The Robinhood Lawsuit- A David vs. Goliath Saga

By: Fabian Garcia

The stock trading and investing application, Robinhood, has been the topic of conversation amongst investors throughout the past year. Specifically, Robinhood’s popularity peaked as COVID-19 swarmed the nation.[1] Although there are various factors impacting the movement of stocks or other securities, we have learned that Robinhood traders can sometimes hold the power to move the market.[2]

A few weeks ago, GameStop ($GME), an omni-channel video game retailer, saw its stocks reach an unbelievable price. On January 4, 2021, GME was trading at around $17 per share. Then on January 27, 2021, the stock reached a whopping $347 per share. Many wealthy hedge funds were impacted negatively from this once-in-a-lifetime occurrence. In response, some retail brokerages, including Robinhood, restricted trading in GME and other stocks that were behaving in a similar way.[3] However, these restrictions raised various legal questions which will be brought forth in South Florida.

Many criticize Robinhood because they claim that its interface makes it too easy for people to enter into transactions they do not understand.[4] The main contention is that Robinhood treats investments in a similar fashion to social media.[5] For example, the application provides the user with emojis and confetti every time a sale or purchase is made.[6] The application however has recently announced that it will be removing this feature from its platform in efforts to address the critics as it moves forward with plans to go public.[7]

Nevertheless, most of the lawsuits filed against Robinhood are on behalf of users who claim they suffered financial setbacks and missed opportunities as a result of Robinhood’s restrictions on the amount of GME stocks an investor could buy.[8] In response to the allegations, Robinhood said that the restrictions were due to the “amount required to deposit with trading clearinghouses, which reached hundreds of millions of dollars because of the volatility of the stock price.”[9] There could have been legitimate reasons as to why Robinhood restricted trading, but many individuals believe that it was Robinhood protecting the wealthy from losing more money.

The class action accused Robinhood of breach of contract, breach of fiduciary duty, breach of implied warranty of merchantability, and accused other financial institutions of tortious interference with business relationships and contract.[10] The complaint also alleges that the defendants committed negligence, conspiracy, attempted monopolization of the stock market, violated Florida’s deceptive and Unfair Trade Practice Act and breached an implied covenant of good faith and fair dealing.[11]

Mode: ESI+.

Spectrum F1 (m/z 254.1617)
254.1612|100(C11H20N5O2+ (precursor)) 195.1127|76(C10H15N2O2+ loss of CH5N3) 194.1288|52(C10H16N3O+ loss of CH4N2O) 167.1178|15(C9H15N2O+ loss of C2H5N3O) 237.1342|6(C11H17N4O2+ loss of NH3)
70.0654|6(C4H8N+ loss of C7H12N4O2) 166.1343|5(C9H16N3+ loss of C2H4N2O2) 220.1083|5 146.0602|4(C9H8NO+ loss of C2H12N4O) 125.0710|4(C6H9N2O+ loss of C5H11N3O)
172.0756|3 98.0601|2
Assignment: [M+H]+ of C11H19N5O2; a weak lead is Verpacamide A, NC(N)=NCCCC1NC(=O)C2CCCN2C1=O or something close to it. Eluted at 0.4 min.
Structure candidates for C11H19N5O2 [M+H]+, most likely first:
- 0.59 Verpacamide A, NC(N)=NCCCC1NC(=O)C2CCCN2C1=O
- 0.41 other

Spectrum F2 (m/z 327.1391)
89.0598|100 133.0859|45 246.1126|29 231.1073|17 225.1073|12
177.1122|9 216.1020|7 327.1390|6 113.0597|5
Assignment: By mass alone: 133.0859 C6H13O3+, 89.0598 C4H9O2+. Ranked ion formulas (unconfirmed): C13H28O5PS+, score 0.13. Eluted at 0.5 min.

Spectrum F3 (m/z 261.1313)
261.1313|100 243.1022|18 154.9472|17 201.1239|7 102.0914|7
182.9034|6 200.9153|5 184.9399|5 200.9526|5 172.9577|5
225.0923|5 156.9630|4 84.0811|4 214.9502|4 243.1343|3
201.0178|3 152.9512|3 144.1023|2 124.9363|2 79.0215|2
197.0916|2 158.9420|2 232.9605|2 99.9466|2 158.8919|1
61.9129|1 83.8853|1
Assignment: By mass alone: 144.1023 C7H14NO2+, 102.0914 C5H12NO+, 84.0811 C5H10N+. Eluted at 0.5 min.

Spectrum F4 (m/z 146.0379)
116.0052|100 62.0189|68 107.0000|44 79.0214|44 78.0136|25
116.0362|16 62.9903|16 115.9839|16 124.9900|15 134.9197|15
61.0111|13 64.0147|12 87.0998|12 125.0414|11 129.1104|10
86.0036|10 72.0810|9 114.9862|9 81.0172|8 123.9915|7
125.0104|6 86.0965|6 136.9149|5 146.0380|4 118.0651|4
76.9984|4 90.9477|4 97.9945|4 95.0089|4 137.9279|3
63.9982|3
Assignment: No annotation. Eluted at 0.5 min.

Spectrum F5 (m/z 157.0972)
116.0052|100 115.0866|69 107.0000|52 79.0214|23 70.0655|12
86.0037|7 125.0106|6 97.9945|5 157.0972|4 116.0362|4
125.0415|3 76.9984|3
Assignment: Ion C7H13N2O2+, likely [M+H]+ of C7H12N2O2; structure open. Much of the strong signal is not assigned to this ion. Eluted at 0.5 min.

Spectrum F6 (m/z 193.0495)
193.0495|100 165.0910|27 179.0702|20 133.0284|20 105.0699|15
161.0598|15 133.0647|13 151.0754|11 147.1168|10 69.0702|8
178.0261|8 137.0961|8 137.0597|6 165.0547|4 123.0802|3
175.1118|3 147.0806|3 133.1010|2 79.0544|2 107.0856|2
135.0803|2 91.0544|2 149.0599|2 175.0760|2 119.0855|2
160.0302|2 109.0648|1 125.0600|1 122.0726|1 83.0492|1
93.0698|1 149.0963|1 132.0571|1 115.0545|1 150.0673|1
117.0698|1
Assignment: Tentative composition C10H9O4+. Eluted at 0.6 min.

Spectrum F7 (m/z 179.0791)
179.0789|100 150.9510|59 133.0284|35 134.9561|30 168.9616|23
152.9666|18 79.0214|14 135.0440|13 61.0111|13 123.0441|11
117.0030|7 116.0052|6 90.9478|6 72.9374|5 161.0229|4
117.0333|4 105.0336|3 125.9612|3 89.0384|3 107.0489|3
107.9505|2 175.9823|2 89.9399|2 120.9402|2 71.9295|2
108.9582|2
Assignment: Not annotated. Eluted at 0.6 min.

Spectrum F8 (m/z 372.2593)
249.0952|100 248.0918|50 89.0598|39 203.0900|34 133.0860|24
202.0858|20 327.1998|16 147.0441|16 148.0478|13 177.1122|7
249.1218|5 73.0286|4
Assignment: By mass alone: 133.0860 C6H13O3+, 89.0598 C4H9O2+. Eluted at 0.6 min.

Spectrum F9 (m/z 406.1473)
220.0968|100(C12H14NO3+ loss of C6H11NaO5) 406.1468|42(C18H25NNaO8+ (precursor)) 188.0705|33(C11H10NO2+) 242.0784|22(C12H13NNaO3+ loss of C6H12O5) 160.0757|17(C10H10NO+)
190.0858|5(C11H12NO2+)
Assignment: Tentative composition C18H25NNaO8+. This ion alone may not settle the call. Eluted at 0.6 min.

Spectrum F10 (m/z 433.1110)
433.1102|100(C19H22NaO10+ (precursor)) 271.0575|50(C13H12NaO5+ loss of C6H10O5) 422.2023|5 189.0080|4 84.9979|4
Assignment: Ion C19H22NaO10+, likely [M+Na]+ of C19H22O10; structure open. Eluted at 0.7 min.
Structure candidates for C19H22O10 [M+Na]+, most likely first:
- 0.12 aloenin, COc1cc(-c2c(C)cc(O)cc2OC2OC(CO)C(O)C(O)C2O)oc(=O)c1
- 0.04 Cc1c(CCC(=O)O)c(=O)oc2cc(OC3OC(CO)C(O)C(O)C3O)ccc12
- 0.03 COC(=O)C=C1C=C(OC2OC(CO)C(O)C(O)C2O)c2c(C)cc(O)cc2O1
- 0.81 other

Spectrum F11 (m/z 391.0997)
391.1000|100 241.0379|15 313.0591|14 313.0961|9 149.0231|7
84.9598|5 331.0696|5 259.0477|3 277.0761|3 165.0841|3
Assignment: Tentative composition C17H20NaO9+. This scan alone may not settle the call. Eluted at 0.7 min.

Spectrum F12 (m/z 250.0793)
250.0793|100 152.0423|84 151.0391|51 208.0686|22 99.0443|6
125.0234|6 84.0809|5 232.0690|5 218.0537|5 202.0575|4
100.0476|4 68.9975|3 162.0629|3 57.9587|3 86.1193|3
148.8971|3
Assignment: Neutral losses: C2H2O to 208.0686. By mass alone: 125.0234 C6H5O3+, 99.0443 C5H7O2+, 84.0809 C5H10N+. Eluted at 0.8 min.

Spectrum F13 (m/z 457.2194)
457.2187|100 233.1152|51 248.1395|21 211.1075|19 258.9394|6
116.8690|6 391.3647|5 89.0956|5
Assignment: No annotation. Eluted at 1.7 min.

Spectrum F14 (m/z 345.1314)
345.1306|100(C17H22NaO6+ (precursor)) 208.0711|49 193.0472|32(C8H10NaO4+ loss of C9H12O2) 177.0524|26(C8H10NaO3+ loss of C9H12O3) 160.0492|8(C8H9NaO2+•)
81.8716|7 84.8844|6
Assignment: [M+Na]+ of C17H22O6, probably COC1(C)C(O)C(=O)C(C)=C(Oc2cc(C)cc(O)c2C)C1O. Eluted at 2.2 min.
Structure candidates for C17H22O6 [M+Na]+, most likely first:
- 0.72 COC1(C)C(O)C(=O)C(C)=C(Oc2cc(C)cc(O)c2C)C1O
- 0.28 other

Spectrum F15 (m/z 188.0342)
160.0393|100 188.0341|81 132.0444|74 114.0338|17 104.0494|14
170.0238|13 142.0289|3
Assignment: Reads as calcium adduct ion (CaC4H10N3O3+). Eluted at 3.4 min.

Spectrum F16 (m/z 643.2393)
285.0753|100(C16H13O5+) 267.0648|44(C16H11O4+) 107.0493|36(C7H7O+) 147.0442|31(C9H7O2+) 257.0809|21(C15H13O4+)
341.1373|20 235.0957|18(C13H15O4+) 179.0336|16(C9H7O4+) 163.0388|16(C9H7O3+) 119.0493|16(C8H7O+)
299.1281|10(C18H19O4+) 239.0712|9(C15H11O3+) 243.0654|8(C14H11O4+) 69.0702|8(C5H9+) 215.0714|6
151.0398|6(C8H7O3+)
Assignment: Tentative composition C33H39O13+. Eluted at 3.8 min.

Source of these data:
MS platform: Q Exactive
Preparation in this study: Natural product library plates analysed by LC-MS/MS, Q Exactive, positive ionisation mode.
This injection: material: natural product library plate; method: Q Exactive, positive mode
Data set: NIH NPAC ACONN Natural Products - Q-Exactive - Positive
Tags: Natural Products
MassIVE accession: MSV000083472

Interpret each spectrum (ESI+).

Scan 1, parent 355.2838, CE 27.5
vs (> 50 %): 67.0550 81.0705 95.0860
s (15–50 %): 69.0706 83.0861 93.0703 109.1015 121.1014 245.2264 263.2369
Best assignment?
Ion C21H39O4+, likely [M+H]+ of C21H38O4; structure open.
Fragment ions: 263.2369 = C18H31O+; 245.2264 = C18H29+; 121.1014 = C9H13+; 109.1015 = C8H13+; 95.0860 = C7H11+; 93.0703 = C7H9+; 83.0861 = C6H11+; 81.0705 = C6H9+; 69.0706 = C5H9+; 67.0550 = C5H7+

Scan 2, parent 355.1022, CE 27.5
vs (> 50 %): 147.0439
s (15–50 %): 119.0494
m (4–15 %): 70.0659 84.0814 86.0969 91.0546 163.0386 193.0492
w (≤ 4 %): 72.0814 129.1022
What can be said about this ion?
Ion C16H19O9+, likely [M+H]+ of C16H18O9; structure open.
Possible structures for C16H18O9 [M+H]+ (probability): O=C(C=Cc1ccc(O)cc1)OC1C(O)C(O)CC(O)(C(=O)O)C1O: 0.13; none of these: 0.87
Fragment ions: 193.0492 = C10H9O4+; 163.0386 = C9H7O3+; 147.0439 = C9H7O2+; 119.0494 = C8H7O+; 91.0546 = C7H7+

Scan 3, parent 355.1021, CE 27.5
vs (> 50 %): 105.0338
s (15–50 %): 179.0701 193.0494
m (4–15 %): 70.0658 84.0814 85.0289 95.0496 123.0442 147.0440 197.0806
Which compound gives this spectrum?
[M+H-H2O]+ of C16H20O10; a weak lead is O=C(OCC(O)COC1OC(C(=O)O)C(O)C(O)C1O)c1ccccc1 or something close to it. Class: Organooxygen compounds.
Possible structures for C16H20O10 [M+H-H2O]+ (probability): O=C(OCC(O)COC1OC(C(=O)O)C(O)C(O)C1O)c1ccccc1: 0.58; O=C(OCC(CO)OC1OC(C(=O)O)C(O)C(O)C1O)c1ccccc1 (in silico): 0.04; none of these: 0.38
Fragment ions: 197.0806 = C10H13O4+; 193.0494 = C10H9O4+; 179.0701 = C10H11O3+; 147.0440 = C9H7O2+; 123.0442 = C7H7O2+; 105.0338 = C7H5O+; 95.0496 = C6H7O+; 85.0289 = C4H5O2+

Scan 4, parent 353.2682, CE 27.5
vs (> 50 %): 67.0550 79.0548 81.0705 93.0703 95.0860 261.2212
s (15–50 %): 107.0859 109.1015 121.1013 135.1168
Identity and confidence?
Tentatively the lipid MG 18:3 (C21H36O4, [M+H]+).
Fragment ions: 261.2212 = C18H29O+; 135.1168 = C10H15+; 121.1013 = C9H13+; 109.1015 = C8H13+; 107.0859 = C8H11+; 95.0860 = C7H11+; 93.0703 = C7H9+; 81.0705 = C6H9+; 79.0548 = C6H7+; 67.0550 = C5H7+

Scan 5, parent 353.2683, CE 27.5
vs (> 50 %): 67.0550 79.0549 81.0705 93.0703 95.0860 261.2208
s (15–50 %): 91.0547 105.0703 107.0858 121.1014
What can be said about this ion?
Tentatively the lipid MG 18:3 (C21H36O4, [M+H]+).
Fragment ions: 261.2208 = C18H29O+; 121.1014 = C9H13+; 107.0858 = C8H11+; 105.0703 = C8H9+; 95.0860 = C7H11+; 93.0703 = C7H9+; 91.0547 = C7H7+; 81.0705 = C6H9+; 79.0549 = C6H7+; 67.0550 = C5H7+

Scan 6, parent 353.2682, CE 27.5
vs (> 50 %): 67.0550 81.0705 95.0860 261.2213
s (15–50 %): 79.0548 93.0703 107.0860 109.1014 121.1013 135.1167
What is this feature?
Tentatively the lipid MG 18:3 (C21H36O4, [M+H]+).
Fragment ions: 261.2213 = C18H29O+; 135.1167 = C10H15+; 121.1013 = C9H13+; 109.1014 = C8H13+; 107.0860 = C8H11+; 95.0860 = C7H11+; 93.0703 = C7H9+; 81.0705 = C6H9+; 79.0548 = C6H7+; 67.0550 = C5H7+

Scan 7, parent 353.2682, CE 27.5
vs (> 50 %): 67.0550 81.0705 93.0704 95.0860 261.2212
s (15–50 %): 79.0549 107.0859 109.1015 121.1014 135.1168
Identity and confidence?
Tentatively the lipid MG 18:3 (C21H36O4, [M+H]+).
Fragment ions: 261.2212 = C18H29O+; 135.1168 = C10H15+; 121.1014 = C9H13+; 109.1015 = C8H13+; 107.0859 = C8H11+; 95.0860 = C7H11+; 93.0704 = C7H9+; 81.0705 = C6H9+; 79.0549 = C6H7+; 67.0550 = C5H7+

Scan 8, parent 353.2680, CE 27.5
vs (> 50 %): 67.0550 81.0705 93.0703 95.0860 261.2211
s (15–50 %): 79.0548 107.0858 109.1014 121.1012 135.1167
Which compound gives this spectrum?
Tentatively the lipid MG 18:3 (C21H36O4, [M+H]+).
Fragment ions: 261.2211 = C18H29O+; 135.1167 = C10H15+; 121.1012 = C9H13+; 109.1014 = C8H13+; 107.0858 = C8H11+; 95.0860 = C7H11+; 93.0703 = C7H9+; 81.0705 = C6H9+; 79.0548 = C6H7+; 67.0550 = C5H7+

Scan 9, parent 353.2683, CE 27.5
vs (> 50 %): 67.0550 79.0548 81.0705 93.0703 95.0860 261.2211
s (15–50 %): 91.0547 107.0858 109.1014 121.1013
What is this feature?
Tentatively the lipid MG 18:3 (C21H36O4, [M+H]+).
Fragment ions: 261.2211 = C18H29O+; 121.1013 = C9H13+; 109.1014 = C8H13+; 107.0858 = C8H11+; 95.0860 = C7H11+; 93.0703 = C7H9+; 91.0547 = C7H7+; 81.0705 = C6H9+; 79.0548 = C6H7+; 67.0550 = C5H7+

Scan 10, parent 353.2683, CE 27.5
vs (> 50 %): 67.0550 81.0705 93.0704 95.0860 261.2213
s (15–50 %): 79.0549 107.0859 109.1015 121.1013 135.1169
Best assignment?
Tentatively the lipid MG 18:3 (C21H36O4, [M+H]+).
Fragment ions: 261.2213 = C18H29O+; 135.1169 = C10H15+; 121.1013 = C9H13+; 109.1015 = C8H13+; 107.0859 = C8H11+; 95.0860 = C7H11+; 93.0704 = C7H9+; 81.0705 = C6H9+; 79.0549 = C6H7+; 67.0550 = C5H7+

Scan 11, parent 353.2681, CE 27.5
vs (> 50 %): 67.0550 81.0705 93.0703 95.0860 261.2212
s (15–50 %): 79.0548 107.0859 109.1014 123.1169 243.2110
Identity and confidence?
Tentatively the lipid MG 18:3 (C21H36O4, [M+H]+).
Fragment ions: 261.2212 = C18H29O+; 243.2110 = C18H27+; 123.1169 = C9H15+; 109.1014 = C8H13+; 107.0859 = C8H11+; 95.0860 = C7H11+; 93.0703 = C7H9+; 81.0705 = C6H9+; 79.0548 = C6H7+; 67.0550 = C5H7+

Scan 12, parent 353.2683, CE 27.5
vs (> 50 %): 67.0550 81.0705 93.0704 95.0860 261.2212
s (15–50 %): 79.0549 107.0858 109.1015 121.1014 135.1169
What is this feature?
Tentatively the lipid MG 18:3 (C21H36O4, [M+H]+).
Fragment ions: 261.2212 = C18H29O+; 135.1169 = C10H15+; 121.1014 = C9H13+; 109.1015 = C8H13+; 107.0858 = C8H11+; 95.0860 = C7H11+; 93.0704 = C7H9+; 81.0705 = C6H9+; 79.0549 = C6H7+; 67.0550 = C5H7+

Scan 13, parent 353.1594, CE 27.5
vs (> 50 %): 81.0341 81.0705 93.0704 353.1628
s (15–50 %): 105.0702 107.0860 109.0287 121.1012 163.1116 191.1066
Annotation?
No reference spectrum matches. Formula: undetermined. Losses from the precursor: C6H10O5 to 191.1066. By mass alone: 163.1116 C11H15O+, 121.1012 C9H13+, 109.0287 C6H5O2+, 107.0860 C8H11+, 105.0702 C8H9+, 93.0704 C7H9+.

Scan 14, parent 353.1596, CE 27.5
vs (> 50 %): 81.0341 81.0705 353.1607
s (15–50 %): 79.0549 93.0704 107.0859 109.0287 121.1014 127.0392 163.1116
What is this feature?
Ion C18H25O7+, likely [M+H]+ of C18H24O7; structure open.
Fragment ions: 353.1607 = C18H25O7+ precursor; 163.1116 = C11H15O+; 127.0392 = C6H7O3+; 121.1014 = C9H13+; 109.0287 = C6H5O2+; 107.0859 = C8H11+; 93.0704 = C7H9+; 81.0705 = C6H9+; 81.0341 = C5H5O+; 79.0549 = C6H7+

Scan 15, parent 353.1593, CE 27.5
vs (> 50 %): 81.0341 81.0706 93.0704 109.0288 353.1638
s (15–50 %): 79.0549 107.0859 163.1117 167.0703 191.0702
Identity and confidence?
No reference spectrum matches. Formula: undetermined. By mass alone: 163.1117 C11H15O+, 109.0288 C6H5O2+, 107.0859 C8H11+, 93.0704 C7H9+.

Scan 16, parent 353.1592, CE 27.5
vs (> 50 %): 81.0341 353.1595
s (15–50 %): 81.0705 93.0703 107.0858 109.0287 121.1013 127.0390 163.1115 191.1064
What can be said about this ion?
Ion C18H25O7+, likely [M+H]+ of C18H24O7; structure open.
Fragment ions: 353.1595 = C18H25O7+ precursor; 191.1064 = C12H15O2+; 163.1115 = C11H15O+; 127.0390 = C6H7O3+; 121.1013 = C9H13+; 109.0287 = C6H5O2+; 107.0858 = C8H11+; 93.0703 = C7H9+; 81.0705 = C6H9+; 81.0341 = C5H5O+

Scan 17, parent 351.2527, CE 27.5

The upcoming hearing in the Southern District of Florida is a great opportunity to clarify what investment platforms can and cannot do. The court should hold investors responsible for their own actions when it comes to bad investments. The fact that Robinhood chooses to make its interface colorful or interactive should not be a factor in holding them liable for the investor’s losses. However, placing those restrictions on trading should be viewed with higher scrutiny, because this was a deliberate action made by Robinhood. This is very different from the losses investors experience every day due to market volatility. This is going to be an interesting case where the court will have to weigh the ethical repercussions of such restrictions against investor freedom.

This case is highly important as well because it essentially boils down to simple retail investors seeking justice for what they believe to have been market manipulation. Giving everyone an opportunity to make the most out of their investments seems like a reasonable outcome to achieve, but it may present some unexpected difficulties.

[1] Annie Massa and Sarah Ponczek, Robinhood’s Addictive app Made Trading a Pandemic Pastime, Bloomberg Businessweek (Oct. 22, 2020),


[2] Id.


[3] Maggie Fitzgerald, Robinhood Restricts Trading in GameStop, Other Names Involved in Frenzy, CNBC (Jan. 28, 2021),


[4] Cyrus Farivar, Gambling Addiction Experts See Familiar Aspects in Robinhood App, NBC News (Jan. 30, 2021),


[5] Caitlin McCabe, Robinhood to Remove Controversial Digital Confetti From Trading App, The Wall Street Journal (March 31, 2021),


[6] Id.


[7] Id.


[8] Megan Leonhardt, Robinhood Now Faces Roughly 90 Lawsuits After GameStop Trading Halt – Here’s How Customers Might Actually Get their Day in Court, CNBC News (Feb 17, 2021),


[9] Id.


[10] Raychel Lean, Robinhood Takes from Poor to Give to Rich? Miami Firm Leads Florida Class Action, Daily Business Review (Feb. 1, 2021),


[11] Id.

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